Keywords:

Introduction

The human androgen receptor (hAR) is a member of the steroid hormone subfamily of nuclear transcription factors (Mangelsdorf et al. 1995). It mediates male sexual differentiation and the development and maintenance of male (and some female) sexual characteristics. More than 300 mutations in the X-linked AR gene result in androgen-insensitivity syndrome (AIS), comprising a clinical continuum of virilization disorders ranging from mild AIS to complete AIS (CAIS; Gottlieb et al. 2004).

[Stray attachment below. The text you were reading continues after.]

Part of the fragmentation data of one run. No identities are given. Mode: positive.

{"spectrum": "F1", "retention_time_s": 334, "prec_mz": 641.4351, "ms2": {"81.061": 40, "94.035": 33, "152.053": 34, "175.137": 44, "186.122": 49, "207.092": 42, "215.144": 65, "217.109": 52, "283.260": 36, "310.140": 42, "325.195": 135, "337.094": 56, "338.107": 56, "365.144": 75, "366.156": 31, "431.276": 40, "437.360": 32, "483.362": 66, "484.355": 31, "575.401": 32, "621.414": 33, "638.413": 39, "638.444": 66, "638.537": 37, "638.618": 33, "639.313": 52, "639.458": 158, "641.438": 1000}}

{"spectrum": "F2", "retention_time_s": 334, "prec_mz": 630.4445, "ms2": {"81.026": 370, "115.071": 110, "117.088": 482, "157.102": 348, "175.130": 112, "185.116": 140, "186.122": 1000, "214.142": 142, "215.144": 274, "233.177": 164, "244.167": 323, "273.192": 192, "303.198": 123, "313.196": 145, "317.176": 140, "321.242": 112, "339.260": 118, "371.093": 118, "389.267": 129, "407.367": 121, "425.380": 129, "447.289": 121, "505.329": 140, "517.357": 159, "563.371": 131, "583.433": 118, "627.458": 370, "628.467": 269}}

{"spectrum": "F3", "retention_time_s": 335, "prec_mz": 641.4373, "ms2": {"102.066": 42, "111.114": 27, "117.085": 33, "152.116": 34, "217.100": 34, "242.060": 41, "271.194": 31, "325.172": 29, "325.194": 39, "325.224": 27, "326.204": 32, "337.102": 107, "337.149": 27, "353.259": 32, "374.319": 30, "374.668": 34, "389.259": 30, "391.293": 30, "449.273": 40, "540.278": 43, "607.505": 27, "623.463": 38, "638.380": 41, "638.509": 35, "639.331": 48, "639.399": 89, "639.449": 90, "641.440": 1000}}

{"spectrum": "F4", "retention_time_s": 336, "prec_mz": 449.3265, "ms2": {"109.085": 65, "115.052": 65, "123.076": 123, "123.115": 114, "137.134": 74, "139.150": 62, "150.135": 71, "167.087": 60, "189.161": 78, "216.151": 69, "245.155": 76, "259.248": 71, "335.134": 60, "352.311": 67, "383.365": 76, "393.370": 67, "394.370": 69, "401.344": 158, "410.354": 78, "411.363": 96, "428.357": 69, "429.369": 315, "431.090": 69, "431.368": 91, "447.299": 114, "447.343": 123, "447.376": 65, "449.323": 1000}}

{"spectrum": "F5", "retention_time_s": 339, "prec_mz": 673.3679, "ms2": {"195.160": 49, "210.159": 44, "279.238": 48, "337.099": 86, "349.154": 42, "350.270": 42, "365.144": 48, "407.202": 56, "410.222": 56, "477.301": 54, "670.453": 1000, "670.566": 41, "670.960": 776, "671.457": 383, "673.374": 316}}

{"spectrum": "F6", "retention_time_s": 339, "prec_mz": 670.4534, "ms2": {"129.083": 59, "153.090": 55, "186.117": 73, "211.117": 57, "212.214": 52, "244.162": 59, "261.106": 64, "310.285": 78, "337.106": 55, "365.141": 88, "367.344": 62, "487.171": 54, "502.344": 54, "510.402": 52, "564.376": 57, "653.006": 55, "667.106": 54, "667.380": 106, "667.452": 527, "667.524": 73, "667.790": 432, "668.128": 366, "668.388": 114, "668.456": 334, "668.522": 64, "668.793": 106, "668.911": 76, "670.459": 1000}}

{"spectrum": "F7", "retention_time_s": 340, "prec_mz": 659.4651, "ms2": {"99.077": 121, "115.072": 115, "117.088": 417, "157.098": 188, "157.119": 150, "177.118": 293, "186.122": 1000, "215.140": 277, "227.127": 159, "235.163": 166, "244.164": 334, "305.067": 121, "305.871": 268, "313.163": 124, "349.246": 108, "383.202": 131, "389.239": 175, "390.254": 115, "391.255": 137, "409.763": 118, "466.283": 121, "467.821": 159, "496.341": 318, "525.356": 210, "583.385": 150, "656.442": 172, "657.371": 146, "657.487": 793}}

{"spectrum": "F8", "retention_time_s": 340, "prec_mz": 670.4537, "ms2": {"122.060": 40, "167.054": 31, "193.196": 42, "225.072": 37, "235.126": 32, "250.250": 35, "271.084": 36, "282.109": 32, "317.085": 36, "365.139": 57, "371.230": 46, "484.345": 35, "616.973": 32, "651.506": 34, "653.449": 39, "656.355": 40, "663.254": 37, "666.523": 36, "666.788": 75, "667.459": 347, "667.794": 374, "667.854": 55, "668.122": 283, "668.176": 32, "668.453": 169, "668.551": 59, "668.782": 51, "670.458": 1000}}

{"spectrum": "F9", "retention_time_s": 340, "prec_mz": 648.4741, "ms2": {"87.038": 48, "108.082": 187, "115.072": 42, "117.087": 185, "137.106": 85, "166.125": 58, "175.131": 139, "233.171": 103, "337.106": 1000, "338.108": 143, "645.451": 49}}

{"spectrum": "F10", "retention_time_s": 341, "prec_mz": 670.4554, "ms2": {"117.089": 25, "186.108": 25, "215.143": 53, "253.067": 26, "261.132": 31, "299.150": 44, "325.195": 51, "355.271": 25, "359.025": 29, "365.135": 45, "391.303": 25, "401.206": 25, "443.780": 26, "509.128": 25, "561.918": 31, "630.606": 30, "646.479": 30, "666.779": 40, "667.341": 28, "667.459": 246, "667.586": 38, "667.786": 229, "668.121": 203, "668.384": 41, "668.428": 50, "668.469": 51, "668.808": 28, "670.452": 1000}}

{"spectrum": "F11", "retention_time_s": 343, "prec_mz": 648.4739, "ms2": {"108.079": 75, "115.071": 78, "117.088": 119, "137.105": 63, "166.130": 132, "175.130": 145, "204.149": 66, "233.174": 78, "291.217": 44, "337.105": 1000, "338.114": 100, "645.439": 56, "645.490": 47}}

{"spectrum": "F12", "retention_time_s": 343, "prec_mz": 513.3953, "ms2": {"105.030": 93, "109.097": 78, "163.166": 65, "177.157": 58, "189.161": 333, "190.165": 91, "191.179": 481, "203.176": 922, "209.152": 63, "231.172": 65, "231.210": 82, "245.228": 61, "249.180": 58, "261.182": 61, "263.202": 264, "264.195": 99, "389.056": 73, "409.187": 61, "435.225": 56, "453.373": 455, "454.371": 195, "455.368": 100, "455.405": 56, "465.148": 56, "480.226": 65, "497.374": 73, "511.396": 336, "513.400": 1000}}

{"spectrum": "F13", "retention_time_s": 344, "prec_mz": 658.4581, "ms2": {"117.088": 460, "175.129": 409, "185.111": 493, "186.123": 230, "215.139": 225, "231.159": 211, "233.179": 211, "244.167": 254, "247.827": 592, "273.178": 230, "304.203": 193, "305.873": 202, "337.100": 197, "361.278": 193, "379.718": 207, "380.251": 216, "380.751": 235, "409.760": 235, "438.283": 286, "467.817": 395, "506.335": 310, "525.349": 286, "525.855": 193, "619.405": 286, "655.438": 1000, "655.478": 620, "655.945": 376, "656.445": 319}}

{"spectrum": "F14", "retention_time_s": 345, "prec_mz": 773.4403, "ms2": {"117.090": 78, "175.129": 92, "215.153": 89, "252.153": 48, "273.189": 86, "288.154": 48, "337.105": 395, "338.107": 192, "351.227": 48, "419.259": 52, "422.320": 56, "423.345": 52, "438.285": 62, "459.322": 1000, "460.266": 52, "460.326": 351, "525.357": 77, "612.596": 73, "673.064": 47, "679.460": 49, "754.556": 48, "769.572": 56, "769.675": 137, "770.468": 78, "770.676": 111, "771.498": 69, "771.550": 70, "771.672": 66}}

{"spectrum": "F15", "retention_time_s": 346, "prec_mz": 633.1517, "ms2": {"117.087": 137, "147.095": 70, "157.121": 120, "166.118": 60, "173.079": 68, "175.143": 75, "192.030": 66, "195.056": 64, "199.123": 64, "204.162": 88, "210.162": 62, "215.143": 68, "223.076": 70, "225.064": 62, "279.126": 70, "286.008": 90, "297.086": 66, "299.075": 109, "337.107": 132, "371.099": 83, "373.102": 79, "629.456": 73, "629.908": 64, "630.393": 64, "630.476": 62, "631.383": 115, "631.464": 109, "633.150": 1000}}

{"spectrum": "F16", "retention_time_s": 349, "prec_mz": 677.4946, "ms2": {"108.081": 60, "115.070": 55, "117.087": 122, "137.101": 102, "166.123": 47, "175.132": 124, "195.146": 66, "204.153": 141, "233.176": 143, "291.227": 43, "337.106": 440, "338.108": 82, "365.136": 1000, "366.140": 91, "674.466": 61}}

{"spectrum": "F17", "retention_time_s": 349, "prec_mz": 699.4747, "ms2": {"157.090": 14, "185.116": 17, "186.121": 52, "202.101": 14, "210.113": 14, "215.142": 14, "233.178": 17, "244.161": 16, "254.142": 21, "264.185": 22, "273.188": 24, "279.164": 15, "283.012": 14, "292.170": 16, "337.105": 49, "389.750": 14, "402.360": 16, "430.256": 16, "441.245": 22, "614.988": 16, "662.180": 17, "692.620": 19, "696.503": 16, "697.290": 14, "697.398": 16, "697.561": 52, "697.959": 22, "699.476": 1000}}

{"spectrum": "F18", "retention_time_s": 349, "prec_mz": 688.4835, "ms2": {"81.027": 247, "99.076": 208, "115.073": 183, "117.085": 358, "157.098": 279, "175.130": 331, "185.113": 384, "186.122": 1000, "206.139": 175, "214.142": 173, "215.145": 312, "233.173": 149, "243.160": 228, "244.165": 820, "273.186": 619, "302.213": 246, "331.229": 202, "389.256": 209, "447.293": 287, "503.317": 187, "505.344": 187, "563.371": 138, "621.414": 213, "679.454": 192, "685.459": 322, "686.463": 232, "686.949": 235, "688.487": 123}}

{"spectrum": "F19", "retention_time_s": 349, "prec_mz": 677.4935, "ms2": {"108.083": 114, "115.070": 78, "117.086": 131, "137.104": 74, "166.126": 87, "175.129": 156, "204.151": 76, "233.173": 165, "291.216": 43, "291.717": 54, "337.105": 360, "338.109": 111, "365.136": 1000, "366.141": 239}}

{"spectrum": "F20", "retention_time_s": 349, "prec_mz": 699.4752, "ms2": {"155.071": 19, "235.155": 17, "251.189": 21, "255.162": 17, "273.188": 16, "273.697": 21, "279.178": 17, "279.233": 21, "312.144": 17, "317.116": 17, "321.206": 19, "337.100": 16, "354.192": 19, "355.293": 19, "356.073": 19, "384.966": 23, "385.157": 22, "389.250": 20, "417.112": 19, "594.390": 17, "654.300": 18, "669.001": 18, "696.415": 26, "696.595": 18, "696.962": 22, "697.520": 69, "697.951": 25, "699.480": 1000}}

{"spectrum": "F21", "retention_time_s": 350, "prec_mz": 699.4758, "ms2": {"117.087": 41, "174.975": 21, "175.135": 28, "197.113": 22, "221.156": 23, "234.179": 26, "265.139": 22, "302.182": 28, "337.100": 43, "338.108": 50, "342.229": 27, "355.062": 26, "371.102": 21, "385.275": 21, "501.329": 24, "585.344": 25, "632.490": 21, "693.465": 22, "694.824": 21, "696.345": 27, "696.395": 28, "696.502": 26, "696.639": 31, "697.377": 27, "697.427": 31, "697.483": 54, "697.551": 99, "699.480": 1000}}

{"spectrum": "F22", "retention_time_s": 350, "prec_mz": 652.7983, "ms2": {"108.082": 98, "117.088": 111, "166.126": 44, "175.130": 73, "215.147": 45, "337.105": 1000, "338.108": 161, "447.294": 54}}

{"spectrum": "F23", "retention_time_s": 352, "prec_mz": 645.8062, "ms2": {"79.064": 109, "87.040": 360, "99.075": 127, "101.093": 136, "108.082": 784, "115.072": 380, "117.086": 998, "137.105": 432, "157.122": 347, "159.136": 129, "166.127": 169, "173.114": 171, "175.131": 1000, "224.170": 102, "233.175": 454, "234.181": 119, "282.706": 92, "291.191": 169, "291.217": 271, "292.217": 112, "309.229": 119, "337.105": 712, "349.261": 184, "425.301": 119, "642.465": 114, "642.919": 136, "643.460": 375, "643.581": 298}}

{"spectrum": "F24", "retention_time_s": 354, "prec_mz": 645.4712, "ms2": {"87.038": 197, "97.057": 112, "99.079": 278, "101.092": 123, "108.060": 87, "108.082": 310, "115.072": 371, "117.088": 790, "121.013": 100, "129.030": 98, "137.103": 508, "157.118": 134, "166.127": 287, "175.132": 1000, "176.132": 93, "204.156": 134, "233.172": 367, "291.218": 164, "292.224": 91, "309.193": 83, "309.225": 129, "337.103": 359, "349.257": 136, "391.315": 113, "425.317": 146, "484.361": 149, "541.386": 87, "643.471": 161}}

Together with other steroid receptors, the AR has a well-characterized modular structure. The protein is comprised of a polymorphic N-terminal domain (NTD), a central well-conserved DNA-binding domain and a C-terminal ligand-binding domain (LBD; Ikonen et al. 1997, Tsai & O’Malley 1994). The AR LBD comprices 12 helices, and the ligand-binding pocket is formed by helices 3, 4, 5, 7, 11 and 12 together with the β-sheet preceding helix 6 (Matias et al. 2000). The hAR NTD harbors hormone-independent transcription activation function 1 (AF1; Ikonen et al. 1997). Conserved FXXLF (FQNLF; residues 23–27) and WXXLF (WHTLF; residues 433–437) motifs are also located within the NTD, forming in part the interface for the interaction of the NTD with hormone-dependent AF2 in the LBD (He et al. 2000). Both of these motifs are required for the N-/C-terminal interaction, but FXXLF is predominant for the interaction. The N-/C-terminal interaction maintains AR activation at low circulating androgen concentrations by holding the ligand in the ligand-binding pocket (He et al. 1999, Ikonen et al. 1997). The AF2 of the AR is weak due to its reduced ability to recruit p160 coactivators such as steroid receptor coactivator 1 (SRC1), transcriptional intermediary factor 2 (TIF2, SCR2) and the SCR3/TRAM1/AIB1/pCIP/ ACTR/RAC3 group of coactivators. AR N-/C-terminal interaction further competitively reduces this recruitment but overexpression of p160 coactivators may shift this equilibrium to overcome N-/C-terminal interaction-mediated inhibition of p160 coactivator recruitment (He et al. 2001).